Moreover, the rise and popularization of so called militant Islamic networks, from these networks' ideology to actual empowerment, and the linking of this to western corporate driven government covert operations - this relationship is one that needs to be explicitly and loudly proclaimed by Islamic voices.

Let us be clear about our opinion here, as it relates to the phenomenon of “militant Islamic networks”, just in case the infantile minds within the Islamic activist scene confuse our application of intelligence in analyzing “why 9/11” with a denial of the very real need to “clean out our own house”, or confuse a legitimate inquiry into 9/11Truth with an unwillingness to face the “ideological ills found in the Islamic world.” This kind of accusatory self-righteous indignation obstructs clear thinking. Such sentimental nonsense has no place in legitimate discourse.

But does this make him a "radical Muslim," as O'Reilly suggests? Hardly.

Still, the association between the two men, the Fox host insisted, should be "enough" to get the whole project "tabled" -- an assertion that ABC News host George Stephanopoulos took issue with during an interview broadcast Tuesday morning.

"There's no evidence that Rauf believes anything like that," he reminded O'Reilly.

Though Khan says he's since left the so-called truth "movement," he insists his views of the event have not changed. His opinions about the attacks have been available in the public domain for years, and he's even publicly signed 9/11 truth petitions.

In the lengthy essay, he clinically dissects the mentality of the general public on 9/11, offering activists advice on how to convey their ideas more effectively. Mid-way through, he addresses his feelings for the nation of which he's a citizen, saying:

Huge segments of American Muslims came to this country looking to better their lives through opportunities afforded by American society. Thankfully, many have found success. For them, the reality is that the US is the best place on earth in terms of opportunity, and returns on hard work, honesty and obeying rules. They see that the blatant nepotism, corruption, bribery, and cut throatedness necessary to socio-economically ascend in their home-countries was relatively absent here. This is true – and as an American, I am proud of this.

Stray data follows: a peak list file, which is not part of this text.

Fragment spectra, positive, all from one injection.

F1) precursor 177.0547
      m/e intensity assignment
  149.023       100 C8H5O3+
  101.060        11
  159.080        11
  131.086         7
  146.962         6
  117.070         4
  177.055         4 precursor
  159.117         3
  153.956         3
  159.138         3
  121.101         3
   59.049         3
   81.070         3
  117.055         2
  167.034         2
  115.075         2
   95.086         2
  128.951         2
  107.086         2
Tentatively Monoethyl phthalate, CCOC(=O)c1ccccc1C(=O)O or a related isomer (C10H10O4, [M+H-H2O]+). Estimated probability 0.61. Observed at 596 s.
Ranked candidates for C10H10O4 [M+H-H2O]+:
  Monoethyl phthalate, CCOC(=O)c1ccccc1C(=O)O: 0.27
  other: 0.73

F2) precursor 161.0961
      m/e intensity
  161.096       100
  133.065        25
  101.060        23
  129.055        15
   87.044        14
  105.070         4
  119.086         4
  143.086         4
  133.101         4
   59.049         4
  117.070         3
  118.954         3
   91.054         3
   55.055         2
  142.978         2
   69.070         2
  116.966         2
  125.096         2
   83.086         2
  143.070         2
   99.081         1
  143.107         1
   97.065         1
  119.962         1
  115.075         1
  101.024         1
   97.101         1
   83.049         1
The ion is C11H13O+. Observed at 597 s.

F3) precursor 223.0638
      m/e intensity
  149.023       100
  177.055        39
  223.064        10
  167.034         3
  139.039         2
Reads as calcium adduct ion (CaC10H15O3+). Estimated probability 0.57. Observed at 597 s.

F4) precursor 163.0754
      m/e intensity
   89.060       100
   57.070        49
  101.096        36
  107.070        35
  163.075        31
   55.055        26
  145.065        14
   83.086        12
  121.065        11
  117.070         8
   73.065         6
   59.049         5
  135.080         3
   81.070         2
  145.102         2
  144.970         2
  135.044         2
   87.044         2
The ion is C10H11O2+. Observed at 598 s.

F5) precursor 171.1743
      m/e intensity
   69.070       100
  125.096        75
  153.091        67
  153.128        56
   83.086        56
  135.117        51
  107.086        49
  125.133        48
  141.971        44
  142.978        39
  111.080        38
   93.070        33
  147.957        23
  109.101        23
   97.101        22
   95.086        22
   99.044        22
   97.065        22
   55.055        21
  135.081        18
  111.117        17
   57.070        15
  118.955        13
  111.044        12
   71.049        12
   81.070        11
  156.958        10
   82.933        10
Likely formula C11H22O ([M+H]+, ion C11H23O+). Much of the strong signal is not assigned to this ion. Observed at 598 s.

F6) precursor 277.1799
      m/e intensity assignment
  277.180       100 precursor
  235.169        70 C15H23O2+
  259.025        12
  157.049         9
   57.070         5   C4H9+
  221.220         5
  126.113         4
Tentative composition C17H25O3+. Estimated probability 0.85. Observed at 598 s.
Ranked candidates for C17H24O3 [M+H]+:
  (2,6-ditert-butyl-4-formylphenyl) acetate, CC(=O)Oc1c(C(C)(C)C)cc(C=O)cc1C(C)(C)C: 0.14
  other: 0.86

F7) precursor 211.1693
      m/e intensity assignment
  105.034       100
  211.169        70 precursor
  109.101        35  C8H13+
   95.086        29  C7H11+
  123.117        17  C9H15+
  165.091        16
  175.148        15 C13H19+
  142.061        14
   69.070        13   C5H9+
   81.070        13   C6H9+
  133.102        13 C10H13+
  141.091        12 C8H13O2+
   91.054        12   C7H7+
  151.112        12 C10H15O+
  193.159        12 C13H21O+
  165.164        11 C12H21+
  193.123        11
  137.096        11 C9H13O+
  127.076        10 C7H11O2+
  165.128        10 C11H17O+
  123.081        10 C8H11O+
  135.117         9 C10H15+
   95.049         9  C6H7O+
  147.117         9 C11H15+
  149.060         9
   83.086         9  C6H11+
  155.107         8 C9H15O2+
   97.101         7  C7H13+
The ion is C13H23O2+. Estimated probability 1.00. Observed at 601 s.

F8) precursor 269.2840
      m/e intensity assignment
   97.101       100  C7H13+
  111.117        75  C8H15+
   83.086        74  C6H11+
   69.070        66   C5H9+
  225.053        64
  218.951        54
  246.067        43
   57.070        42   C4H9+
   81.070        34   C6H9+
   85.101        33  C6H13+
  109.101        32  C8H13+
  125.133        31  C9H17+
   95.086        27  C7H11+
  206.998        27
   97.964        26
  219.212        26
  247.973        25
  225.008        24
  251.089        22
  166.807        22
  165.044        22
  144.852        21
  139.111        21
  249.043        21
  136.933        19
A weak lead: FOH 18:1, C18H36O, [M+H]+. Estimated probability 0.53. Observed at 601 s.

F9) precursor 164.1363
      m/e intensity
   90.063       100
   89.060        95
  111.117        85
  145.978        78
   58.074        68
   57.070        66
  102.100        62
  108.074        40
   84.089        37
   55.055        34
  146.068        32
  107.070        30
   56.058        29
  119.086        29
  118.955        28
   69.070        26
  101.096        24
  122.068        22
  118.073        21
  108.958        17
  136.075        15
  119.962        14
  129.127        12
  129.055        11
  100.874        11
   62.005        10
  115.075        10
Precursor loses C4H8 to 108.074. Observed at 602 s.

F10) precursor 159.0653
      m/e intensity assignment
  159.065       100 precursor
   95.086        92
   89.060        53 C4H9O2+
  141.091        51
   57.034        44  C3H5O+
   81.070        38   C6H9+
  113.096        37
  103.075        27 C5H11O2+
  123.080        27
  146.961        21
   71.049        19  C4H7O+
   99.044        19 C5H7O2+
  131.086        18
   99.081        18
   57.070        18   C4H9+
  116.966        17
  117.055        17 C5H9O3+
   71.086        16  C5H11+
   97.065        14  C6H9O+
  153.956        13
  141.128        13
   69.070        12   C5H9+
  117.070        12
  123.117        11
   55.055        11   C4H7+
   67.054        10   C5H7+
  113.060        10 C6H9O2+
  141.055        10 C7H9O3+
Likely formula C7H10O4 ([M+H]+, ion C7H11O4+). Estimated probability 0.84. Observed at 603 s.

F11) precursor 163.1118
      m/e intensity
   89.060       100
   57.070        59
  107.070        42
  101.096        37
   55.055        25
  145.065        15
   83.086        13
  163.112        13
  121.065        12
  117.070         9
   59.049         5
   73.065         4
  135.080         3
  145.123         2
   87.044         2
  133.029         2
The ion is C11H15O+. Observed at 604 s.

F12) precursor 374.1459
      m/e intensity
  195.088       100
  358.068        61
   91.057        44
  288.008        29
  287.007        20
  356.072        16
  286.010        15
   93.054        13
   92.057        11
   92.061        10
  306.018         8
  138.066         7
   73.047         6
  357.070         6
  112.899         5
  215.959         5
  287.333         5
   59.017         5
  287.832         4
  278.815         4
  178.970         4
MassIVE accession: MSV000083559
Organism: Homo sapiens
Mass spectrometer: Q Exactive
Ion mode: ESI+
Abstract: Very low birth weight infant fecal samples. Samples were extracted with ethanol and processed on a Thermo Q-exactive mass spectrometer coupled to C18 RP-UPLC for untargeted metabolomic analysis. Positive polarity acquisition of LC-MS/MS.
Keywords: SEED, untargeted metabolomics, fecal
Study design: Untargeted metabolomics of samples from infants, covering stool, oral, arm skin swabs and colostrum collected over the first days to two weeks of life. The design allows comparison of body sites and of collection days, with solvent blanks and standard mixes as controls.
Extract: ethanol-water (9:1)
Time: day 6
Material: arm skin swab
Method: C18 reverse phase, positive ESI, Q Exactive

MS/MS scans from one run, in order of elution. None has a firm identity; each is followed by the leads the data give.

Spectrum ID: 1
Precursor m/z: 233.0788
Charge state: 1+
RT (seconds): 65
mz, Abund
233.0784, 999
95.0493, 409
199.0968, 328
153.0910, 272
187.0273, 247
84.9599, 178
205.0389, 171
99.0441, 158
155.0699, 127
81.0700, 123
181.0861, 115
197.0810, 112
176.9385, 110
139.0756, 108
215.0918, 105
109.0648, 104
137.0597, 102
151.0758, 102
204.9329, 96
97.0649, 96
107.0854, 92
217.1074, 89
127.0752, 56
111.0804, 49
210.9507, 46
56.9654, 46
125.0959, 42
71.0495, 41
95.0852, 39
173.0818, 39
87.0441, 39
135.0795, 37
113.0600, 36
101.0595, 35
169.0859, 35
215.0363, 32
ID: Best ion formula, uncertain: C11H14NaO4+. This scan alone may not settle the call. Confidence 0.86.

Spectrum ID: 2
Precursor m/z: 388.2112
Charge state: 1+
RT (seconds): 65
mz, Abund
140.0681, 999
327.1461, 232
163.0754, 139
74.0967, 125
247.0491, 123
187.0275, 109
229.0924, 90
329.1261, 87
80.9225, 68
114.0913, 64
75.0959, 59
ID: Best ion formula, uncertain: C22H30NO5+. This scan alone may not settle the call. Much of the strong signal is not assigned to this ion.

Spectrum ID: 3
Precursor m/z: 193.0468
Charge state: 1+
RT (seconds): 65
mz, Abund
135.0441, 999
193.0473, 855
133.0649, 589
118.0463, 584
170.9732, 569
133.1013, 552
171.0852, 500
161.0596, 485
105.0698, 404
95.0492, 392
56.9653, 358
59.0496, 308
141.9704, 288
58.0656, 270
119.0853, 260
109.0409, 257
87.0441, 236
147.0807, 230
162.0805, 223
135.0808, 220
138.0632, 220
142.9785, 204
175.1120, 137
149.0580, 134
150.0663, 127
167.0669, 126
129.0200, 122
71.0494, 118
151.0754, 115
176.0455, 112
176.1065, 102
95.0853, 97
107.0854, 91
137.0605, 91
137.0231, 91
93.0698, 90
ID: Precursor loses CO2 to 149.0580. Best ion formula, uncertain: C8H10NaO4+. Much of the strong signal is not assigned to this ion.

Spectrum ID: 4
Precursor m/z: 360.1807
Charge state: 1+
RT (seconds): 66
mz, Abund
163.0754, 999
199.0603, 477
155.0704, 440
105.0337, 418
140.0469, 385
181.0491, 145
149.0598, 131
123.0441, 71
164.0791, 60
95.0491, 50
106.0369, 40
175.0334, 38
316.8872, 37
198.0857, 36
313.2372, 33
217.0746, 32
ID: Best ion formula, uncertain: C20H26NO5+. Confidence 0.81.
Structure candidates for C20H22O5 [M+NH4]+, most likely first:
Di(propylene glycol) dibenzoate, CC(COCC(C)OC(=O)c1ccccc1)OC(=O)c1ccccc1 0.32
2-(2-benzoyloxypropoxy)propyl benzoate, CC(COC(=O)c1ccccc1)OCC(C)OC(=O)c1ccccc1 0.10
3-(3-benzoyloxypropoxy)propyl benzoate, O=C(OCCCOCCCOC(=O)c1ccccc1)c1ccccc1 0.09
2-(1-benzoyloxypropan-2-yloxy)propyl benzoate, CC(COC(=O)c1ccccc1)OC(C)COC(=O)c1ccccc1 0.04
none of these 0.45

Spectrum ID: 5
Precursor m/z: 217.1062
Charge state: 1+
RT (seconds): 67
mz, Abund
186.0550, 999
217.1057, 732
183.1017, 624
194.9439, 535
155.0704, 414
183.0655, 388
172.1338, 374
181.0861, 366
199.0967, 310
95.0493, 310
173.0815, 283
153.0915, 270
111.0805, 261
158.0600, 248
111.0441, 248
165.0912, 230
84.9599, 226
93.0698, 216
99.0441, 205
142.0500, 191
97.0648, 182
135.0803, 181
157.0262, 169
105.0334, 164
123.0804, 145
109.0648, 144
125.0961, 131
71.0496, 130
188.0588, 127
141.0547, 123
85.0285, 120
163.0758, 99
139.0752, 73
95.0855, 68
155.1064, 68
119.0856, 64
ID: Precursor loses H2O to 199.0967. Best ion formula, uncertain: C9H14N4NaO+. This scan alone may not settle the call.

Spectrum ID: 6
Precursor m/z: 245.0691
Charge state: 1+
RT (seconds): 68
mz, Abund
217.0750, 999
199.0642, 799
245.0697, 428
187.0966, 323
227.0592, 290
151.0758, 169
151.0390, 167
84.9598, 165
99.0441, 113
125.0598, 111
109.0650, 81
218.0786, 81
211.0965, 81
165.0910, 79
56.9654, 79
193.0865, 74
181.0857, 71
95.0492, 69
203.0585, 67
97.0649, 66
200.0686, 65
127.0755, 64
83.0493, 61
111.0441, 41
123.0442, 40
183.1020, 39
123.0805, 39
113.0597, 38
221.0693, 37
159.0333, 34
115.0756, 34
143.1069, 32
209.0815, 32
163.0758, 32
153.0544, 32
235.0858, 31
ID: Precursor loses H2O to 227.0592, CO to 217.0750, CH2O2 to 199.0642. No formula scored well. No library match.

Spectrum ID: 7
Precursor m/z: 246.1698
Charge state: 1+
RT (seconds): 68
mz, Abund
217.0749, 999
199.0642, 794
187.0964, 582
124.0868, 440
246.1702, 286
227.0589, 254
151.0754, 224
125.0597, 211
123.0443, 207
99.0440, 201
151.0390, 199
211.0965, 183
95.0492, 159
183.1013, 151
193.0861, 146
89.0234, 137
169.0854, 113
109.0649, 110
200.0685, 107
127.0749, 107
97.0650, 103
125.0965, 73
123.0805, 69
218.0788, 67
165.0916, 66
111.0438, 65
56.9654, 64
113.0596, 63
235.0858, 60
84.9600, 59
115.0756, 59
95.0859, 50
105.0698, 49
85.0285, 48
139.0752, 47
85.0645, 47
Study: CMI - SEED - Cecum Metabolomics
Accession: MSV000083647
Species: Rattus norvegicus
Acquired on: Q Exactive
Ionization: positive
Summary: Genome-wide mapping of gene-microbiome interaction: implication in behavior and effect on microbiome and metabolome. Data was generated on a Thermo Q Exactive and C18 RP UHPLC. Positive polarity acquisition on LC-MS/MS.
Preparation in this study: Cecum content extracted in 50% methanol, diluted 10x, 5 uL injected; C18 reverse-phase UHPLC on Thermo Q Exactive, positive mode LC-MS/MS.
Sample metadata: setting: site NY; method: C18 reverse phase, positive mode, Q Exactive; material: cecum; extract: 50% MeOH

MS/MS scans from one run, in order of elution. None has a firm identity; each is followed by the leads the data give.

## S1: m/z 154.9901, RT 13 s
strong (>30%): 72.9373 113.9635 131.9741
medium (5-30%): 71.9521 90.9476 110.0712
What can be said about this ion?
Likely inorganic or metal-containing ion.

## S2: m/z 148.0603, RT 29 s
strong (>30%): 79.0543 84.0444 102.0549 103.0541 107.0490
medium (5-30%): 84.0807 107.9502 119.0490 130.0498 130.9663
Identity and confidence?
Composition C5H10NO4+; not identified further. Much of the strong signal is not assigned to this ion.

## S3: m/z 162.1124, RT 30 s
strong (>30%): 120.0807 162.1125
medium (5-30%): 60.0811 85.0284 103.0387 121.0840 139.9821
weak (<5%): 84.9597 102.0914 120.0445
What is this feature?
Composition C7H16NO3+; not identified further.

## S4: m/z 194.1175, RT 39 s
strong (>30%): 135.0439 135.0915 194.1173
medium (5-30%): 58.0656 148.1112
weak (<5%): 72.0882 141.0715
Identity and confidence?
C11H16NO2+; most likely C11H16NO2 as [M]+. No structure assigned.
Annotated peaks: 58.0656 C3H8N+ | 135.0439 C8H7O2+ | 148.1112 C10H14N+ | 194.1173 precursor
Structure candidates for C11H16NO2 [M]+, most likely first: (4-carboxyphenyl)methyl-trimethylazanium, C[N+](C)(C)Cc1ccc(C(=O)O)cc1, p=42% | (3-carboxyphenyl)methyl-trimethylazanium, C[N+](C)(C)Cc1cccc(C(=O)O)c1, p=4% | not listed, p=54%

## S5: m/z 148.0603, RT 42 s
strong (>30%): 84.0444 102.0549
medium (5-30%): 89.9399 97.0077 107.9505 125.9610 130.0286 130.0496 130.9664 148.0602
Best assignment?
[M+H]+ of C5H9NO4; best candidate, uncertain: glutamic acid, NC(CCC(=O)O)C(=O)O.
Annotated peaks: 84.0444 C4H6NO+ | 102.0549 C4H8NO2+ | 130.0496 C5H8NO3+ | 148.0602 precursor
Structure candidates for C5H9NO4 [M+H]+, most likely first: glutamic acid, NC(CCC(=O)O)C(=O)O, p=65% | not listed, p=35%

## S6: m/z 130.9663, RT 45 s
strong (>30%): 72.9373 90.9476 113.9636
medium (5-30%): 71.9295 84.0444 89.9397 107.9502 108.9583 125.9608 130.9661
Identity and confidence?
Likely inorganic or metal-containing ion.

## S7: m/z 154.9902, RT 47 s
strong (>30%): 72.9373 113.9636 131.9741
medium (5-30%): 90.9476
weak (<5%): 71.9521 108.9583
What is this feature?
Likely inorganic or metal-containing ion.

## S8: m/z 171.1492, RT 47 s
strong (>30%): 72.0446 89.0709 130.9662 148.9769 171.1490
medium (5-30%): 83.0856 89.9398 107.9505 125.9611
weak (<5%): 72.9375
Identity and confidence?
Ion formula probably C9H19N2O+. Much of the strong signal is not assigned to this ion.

Contacted by Steve Emerson, a reporter whose body of work mainly focuses on militant Islamic networks (and who attacks his source in this case as a "9/11 denier"), Khan attempted to distance himself from the various theories about that day:

"I am not sure what happened on 911, and as I have stated in articles, and other sources you may have come across - the 'official explanation' is demonstrably false...since multiple facets of it have been shown to be thus by independent investigators."

Others who've called for a new investigation into the attacks include widows who lost husbands during the attacks, WTC employees, police, firefighters and other first responders who escaped before the collapse, architects, engineers, members of the military both current and former, professional pilots and even former intelligence operatives: the vast majority of them, Americans.

“He (Rauf) had to know that we were going to find about this guy, did he not?” O’Reilly rhetorically asked his guest on Monday, "as if Khan had done something really heinous and as if he, O’Reilly, had uncovered the plot of the century," Newshounds quipped.

Indeed, many who've come to question the official recounting of the events cite recent revelations for their skepticism.

For instance: “More than one-quarter of all footnotes in the 9/11 Report refer to CIA interrogations of al Qaeda operatives subjected to the now-controversial interrogation techniques,” writes former NBC producer Robert Windrem, in The Daily Beast.